Laneway House: Affordable First-Home Alternative
A young family decides to build an architect-designed accessory dwelling unit on land owned by a relative instead of settling for a crowded condo.
In most cities, the value of land plays an outsize role in the cost of owning a house. This can make even a little city house an absurdly expensive proposition. On the other hand, if the land is already owned by a family member and another family member builds a small second house on it, then the tables turn. Even at a high cost per square foot, the little house becomes a good deal. Such was the case for Bruce and Nicole, a young couple with a new baby. For less than half the cost of the 1000-sq.-ft. condos they were contemplating, they were able to build a similar-size laneway house (a type of ADU, or accessory dwelling unit) on property already owned by Bruce’s parents, gaining the advantage of extended family next door, a little outdoor space, and a large city park across the street.
The couple hired Bryn Davidson and Mat Turner, founders of the design/build firm Lanefab. Bryn and Mat’s laneway houses employ many green strategies, including Lanefab’s signature extra-thick walls, which combine airtightness and several layers of insulation. “A home with thick walls is more comfortable, it’s quieter, and it saves energy without relying on complicated technologies,” Bryn says. He also likes the way a home with thick walls looks. “The deep window recesses add visual interest and make the building feel more substantive,” Bryn says, “like the brick and stone buildings in many older cities.” Thick walls could have presented a problem for laneway houses, given the limits set on square footage, but with Lanefab’s encouragement, Vancouver adopted a policy, called a “thermal exclusion,” that doesn’t penalize extra wall thickness in calculating the area of a laneway house.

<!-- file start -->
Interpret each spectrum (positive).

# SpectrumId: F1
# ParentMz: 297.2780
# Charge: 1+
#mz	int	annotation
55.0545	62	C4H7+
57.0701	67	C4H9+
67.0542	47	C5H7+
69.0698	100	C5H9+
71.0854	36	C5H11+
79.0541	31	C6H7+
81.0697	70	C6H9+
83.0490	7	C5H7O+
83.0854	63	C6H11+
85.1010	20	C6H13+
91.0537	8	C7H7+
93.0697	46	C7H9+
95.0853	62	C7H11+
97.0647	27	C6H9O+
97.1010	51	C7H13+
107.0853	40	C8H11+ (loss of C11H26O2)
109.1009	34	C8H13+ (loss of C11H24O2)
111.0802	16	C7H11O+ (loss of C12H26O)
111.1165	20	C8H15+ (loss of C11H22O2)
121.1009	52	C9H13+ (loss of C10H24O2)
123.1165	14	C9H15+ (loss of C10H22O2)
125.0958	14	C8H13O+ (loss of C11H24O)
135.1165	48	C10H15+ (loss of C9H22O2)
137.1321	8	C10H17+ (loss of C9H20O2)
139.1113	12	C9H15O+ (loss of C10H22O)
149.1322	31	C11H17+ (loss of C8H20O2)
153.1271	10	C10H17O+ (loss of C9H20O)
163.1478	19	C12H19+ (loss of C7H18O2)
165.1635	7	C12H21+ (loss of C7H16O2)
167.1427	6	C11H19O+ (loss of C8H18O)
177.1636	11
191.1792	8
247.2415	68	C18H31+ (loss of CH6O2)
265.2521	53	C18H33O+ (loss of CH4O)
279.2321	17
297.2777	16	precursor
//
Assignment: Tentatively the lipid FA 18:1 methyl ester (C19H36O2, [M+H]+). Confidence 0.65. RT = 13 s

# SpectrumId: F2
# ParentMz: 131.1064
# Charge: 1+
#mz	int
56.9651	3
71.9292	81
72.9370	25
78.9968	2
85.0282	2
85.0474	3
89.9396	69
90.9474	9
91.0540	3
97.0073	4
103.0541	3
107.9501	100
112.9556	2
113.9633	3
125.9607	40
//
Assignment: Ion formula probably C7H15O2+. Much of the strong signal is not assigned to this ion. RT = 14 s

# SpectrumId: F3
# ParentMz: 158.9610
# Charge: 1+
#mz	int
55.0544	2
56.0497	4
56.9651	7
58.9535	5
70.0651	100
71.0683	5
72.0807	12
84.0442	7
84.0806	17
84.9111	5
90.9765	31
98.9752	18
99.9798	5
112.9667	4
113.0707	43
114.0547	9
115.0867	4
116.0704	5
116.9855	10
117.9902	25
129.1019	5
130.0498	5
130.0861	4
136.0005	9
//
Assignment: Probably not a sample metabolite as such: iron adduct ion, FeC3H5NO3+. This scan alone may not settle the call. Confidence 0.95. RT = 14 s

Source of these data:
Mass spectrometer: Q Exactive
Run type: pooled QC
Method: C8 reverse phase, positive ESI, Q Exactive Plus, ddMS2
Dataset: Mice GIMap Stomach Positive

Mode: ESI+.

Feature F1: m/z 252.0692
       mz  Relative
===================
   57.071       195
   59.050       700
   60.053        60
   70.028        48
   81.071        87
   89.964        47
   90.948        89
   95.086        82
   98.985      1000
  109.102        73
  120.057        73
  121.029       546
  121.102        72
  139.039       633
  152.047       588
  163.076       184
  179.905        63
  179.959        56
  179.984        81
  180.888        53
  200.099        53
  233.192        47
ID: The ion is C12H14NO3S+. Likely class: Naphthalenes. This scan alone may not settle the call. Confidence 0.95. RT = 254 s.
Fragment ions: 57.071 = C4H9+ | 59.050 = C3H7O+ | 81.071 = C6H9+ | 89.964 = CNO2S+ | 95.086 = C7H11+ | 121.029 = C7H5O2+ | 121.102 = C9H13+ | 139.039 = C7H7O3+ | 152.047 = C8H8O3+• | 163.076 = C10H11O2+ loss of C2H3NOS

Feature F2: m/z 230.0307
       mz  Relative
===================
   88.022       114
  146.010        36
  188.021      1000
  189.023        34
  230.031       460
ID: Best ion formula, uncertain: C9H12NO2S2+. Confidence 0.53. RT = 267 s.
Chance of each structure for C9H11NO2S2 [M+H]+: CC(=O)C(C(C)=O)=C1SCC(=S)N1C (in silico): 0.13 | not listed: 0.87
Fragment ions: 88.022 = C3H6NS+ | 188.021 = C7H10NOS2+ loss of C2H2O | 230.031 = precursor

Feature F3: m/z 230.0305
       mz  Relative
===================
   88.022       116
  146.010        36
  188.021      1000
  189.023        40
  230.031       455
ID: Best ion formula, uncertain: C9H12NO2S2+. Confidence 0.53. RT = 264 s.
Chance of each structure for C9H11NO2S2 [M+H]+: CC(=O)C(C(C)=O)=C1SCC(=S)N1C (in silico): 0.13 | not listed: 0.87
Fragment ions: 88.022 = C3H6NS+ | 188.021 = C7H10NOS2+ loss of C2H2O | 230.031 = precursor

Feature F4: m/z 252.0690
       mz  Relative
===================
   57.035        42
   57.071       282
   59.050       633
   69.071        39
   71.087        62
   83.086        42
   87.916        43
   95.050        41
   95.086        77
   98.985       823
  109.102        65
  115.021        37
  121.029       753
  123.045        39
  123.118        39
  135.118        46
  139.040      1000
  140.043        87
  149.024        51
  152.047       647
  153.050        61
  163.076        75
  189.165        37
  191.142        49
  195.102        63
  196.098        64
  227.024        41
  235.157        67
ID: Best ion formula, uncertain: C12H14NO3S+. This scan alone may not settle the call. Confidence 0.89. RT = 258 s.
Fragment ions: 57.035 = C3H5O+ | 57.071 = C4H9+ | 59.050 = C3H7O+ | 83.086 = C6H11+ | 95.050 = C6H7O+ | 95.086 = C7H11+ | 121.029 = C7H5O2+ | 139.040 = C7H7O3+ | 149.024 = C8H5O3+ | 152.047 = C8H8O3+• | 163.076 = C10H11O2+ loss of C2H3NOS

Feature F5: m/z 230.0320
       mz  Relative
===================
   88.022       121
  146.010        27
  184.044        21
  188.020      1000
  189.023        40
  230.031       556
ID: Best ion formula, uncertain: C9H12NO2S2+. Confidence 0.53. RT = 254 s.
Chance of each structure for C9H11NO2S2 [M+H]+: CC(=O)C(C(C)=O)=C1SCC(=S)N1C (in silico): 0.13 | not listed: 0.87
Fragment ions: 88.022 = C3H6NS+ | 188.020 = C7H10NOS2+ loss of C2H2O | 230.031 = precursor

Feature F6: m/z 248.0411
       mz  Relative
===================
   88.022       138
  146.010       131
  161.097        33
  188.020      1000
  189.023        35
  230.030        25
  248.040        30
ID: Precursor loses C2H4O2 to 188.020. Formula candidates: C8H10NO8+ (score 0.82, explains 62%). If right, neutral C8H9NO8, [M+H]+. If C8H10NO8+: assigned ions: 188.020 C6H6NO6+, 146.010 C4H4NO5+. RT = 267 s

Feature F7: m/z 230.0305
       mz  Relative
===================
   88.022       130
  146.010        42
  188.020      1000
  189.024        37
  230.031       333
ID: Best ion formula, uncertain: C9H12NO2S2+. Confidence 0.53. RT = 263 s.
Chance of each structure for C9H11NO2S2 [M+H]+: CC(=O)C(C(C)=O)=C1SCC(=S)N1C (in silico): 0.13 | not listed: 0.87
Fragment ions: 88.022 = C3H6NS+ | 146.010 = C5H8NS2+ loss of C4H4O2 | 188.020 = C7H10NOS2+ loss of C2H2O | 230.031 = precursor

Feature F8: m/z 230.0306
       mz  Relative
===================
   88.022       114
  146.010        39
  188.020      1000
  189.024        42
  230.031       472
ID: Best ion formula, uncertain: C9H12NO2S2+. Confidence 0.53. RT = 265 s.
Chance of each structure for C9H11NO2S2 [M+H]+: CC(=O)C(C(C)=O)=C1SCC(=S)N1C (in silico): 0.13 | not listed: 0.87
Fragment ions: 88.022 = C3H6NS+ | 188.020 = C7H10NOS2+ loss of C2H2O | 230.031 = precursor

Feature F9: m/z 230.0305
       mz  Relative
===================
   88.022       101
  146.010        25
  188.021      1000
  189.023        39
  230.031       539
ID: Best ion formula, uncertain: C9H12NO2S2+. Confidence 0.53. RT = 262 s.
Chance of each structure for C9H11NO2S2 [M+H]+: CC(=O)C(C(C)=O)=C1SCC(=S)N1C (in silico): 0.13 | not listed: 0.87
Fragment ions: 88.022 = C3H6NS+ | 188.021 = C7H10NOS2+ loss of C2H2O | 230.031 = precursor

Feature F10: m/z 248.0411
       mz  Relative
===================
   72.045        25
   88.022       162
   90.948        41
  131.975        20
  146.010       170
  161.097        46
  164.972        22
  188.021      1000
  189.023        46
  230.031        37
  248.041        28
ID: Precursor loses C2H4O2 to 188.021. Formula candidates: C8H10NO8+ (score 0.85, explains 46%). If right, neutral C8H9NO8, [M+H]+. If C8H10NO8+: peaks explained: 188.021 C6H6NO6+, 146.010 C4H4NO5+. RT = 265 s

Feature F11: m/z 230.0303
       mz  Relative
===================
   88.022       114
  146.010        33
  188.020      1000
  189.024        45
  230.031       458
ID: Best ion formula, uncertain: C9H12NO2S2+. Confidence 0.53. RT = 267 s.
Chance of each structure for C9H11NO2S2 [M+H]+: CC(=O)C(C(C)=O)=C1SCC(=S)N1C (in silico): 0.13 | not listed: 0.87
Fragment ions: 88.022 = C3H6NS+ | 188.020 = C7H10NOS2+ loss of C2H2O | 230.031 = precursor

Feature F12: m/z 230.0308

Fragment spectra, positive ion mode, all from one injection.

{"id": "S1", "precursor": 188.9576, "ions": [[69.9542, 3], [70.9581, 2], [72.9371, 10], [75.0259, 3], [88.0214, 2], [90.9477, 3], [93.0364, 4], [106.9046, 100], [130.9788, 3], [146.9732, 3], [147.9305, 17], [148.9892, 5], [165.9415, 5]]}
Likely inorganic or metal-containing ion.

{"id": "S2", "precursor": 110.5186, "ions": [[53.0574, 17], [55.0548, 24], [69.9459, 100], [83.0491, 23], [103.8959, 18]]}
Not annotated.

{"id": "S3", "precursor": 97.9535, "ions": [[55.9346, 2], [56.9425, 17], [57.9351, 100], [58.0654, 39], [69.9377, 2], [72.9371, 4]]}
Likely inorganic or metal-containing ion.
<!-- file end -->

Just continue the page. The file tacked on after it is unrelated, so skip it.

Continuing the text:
Bruce and Nicole’s ADU replaced a garage on the corner of the street and the laneway, an ideal location. The 750-sq.-ft. house was built with its own attached 300-sq.-ft. garage, as required of laneway houses at the time, though garages are no longer mandatory. The first floor consists of a single open kitchen/dining/ living space. Bruce and Nicole wanted a large living area, so they were willing to compromise on the size of the bedrooms under the gabled roof. The smaller of the two is just wide enough for a double bed. But the spaces are comfortable and bright, well lit by large windows and skylights. With bedrooms this snug and delightful, it seems like a good trade-off.
Designer and Builder: Lanefab Design/Build, Location: Vancouver, British Columbia
Photos: Colin Perry/Lanefab
This article is an excerpt from the book Little House in the City (The Taunton Press, 2018)
In his new book, Marc Vassallo explores the ways in which designers are responding to the call for small, affordable urban homes. He illustrates a nationwide cultural shift toward remodeling rather than razing residential buildings. Here we include three of the 35 houses featured in the book. They range in size from 500 to 1600 sq. ft. and include infill projects, whole-house remodels, and backyard dwellings from all across North America.